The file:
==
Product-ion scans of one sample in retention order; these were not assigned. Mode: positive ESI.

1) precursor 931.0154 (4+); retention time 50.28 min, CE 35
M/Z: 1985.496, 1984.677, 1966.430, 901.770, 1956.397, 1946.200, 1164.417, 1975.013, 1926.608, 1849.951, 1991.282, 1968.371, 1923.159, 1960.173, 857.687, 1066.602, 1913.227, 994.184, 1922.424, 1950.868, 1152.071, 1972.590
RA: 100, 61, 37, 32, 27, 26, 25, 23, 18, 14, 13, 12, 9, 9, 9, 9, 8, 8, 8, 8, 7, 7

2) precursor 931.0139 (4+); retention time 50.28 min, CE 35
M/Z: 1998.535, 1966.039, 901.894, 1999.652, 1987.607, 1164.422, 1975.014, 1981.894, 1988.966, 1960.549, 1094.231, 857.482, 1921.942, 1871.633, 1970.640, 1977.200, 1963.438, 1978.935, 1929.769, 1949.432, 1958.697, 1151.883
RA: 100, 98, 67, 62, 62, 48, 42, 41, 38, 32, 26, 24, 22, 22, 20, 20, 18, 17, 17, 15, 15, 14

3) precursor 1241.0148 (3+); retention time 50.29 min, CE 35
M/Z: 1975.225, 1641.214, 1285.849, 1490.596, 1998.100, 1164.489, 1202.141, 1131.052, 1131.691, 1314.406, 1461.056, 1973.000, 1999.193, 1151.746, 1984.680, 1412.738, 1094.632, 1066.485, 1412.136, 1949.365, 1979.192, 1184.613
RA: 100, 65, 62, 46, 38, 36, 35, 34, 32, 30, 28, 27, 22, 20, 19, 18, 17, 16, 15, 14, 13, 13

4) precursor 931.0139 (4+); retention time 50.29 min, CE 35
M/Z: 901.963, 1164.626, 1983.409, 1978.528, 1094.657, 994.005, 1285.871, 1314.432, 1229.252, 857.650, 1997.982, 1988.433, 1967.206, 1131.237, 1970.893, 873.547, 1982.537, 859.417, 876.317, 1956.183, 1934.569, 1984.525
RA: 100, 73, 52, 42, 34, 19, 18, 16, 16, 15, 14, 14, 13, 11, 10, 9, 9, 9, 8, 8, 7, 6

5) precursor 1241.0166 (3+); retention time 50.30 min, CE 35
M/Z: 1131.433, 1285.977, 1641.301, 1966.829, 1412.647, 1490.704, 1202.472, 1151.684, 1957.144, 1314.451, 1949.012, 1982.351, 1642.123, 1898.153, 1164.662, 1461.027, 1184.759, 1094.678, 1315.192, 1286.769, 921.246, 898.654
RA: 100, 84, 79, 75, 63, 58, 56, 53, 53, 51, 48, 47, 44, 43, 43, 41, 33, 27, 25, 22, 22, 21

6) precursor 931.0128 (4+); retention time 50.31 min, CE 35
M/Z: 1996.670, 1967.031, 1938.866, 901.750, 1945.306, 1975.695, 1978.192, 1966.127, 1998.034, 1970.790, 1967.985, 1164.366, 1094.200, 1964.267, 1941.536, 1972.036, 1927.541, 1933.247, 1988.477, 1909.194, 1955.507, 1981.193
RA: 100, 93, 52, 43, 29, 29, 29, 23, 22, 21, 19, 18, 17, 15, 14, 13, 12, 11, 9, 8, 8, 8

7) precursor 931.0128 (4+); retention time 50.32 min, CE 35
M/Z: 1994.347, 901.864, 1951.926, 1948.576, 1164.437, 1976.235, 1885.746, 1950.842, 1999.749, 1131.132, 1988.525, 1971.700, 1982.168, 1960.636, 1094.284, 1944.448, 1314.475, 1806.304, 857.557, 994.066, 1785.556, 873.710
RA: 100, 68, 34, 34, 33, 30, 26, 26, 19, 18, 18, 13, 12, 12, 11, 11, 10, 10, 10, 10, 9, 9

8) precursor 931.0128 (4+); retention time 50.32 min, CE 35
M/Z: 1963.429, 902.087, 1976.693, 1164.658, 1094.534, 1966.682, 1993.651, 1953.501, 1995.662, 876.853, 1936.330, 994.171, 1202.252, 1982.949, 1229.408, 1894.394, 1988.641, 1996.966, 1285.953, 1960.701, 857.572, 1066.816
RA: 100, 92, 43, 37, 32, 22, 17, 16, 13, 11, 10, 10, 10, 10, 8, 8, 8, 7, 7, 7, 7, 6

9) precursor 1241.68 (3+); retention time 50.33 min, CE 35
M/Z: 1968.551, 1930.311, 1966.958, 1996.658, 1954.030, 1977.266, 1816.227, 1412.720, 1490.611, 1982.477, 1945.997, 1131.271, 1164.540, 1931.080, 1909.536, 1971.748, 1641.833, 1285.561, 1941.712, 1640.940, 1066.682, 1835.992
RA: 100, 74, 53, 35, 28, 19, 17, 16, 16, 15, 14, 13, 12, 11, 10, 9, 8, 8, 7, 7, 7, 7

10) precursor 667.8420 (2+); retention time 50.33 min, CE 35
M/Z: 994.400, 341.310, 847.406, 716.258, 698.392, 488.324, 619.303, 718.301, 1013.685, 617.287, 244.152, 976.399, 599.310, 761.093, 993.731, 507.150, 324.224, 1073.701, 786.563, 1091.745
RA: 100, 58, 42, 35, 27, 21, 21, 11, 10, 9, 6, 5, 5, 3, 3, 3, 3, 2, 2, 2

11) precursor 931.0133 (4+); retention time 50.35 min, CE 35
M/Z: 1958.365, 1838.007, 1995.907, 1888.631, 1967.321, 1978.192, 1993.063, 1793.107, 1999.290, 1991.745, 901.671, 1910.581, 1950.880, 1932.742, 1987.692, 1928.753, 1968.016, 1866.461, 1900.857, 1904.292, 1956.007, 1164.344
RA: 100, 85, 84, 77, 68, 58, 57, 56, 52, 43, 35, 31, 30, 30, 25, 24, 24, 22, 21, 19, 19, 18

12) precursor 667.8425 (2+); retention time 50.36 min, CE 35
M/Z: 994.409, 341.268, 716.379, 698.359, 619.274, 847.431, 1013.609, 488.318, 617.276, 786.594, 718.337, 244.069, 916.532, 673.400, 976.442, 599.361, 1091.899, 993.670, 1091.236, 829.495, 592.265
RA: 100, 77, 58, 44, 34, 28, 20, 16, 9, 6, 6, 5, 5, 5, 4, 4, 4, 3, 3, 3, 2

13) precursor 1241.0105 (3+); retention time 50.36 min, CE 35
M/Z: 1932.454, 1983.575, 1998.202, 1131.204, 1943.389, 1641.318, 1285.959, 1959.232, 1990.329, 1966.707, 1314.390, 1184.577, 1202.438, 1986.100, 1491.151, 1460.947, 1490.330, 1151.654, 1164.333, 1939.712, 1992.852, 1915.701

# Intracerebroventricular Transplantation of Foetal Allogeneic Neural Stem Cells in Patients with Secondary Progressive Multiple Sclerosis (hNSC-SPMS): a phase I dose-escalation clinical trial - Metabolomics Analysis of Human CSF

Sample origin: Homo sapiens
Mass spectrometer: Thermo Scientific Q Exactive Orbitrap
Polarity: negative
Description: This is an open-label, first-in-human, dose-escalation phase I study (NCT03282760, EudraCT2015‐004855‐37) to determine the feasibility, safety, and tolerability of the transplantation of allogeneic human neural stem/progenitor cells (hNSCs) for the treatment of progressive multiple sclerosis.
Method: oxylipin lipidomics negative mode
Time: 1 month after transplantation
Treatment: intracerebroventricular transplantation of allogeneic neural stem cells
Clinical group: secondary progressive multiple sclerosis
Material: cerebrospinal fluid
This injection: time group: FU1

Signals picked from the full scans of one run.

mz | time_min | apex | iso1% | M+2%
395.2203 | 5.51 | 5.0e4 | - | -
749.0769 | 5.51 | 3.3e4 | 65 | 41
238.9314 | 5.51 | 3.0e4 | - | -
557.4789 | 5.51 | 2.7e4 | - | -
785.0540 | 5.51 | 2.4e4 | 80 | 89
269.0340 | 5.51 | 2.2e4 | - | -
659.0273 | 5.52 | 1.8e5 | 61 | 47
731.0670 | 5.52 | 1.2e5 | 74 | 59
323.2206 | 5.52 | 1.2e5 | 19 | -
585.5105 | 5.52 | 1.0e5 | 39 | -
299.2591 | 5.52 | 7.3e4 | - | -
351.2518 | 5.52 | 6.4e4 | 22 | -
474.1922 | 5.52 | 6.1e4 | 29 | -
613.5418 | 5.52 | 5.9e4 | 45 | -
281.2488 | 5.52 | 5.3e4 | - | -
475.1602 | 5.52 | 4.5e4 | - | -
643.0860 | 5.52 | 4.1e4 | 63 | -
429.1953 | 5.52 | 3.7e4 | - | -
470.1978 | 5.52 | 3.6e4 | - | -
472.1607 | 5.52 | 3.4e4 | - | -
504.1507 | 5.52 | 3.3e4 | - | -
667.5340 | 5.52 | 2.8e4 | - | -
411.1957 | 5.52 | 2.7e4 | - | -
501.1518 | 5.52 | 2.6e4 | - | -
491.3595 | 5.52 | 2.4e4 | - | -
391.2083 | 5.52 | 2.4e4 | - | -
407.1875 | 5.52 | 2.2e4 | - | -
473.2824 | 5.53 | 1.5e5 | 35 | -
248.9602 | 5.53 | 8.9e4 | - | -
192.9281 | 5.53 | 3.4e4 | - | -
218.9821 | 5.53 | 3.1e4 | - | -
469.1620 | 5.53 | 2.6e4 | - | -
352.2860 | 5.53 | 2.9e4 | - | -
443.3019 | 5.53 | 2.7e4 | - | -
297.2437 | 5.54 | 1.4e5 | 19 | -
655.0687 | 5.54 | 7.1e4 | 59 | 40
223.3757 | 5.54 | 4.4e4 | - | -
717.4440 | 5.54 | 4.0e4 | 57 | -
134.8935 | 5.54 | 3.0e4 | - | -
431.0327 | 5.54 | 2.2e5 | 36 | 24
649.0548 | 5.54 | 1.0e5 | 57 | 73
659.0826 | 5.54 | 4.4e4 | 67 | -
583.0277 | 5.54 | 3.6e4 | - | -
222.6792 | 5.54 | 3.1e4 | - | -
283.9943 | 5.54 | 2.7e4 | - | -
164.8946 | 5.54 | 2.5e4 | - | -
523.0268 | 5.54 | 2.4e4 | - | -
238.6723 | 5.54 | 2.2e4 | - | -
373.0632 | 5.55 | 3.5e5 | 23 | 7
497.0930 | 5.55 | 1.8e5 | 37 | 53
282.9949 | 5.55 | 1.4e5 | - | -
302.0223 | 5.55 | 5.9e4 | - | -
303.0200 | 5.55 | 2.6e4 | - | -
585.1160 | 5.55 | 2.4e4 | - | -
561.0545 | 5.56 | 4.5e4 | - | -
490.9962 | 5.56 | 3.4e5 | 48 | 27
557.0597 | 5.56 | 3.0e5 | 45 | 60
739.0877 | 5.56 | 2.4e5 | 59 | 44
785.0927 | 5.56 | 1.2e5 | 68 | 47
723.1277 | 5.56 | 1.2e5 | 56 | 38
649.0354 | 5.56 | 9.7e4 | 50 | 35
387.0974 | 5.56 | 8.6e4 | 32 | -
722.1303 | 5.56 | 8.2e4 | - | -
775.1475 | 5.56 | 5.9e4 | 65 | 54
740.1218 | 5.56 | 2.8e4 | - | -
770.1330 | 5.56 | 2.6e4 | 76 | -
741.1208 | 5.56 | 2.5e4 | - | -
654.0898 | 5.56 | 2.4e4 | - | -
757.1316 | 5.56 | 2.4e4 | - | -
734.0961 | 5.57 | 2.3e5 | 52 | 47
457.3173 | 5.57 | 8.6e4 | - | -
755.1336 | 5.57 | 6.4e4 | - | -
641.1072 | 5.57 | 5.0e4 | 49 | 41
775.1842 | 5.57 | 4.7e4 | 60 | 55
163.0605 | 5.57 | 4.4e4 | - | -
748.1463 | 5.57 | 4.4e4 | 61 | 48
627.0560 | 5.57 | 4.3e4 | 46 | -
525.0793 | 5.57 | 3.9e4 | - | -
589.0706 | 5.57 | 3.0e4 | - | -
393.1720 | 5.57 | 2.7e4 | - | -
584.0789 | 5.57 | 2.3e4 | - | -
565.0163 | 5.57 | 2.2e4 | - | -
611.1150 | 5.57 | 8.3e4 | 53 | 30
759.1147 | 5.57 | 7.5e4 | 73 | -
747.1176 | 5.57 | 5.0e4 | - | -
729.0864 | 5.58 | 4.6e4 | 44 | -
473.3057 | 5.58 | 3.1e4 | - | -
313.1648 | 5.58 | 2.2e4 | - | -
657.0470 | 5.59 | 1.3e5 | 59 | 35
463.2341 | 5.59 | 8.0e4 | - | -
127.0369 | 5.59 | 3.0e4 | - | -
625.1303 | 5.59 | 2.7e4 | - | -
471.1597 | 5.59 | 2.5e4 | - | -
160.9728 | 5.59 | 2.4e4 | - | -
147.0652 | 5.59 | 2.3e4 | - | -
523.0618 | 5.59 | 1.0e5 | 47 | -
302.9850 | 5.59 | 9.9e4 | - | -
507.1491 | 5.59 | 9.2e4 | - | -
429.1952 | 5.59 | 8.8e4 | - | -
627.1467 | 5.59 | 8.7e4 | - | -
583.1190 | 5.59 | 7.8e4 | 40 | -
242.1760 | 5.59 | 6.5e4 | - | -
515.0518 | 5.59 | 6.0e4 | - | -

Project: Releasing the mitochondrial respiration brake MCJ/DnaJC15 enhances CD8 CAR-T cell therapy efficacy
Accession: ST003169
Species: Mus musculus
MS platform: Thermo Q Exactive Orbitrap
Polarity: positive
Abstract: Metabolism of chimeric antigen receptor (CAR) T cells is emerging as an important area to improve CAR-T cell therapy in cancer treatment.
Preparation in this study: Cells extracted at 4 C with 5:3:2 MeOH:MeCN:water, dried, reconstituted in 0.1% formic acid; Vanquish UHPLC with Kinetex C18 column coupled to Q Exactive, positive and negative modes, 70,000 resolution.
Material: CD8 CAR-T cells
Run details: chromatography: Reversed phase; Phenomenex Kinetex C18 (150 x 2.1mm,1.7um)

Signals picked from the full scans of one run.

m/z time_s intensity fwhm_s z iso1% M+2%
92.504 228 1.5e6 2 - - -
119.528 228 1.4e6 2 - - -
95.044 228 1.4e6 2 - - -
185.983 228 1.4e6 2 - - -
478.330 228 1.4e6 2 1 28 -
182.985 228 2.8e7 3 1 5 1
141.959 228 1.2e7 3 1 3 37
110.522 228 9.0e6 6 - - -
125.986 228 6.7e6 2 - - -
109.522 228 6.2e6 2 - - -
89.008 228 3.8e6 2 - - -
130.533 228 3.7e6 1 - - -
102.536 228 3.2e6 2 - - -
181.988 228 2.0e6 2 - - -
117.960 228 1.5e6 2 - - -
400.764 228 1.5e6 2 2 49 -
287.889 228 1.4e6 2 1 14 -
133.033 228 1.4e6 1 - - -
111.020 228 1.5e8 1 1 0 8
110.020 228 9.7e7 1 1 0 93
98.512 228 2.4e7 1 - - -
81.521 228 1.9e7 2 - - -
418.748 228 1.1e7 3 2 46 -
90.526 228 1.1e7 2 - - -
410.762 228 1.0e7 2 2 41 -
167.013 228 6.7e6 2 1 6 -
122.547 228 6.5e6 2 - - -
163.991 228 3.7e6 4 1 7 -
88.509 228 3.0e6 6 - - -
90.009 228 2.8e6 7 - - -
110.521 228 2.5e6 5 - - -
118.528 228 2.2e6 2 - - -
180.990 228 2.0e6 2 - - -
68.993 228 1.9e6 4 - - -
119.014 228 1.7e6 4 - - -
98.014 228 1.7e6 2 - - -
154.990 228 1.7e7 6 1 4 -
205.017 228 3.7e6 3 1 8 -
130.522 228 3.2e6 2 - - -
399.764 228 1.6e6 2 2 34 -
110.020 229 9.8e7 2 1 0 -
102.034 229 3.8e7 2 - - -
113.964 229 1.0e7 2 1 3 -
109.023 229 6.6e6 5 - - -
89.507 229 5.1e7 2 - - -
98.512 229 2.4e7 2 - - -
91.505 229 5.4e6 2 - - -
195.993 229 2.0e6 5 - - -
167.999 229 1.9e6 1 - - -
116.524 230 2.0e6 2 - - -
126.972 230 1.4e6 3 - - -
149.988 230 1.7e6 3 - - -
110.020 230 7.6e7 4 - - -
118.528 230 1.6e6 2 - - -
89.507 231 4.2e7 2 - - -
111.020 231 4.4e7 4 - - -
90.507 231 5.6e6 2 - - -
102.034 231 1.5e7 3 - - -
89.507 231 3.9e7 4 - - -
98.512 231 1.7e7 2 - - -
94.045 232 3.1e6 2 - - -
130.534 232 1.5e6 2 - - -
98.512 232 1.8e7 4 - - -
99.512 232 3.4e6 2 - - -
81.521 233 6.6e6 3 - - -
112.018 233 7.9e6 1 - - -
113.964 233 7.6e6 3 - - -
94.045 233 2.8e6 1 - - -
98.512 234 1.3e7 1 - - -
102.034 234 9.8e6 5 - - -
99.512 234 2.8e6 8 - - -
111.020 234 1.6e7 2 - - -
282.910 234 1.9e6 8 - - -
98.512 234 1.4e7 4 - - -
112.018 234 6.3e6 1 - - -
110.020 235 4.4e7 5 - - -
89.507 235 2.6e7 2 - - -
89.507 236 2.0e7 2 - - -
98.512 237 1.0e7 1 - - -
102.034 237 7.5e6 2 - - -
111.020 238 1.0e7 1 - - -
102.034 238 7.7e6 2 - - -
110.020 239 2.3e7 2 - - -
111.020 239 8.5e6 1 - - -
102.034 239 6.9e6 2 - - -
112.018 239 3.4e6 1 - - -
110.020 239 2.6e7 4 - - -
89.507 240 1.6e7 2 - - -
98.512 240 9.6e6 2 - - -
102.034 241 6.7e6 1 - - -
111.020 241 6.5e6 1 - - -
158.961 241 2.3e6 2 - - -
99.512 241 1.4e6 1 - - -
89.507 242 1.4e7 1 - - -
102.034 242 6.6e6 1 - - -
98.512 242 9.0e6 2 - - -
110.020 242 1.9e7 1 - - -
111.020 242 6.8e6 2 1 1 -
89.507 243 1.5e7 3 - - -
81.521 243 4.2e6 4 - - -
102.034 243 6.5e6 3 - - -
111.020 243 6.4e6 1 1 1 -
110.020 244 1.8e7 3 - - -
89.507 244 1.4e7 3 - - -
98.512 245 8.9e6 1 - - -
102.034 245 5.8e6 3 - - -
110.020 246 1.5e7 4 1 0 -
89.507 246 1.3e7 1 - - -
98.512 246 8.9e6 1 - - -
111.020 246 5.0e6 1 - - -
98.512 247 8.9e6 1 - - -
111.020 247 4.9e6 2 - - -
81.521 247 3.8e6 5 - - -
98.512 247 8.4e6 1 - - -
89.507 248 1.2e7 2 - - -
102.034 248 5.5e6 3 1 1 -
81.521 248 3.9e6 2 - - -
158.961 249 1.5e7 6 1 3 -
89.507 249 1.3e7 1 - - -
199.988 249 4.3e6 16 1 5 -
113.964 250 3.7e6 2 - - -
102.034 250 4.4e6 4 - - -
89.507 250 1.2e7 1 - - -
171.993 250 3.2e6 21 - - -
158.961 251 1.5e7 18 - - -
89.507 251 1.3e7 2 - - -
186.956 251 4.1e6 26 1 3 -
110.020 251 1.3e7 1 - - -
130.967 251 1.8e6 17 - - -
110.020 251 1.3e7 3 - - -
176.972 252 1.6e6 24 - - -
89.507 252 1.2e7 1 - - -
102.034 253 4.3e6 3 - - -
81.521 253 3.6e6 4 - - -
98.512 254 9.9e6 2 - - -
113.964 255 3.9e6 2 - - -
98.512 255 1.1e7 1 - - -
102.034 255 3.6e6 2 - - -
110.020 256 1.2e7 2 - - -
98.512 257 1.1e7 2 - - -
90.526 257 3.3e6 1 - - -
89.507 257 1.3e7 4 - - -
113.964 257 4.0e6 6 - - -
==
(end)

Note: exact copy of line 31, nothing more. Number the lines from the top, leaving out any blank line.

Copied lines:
RA: 100, 58, 42, 35, 27, 21, 21, 11, 10, 9, 6, 5, 5, 3, 3, 3, 3, 2, 2, 2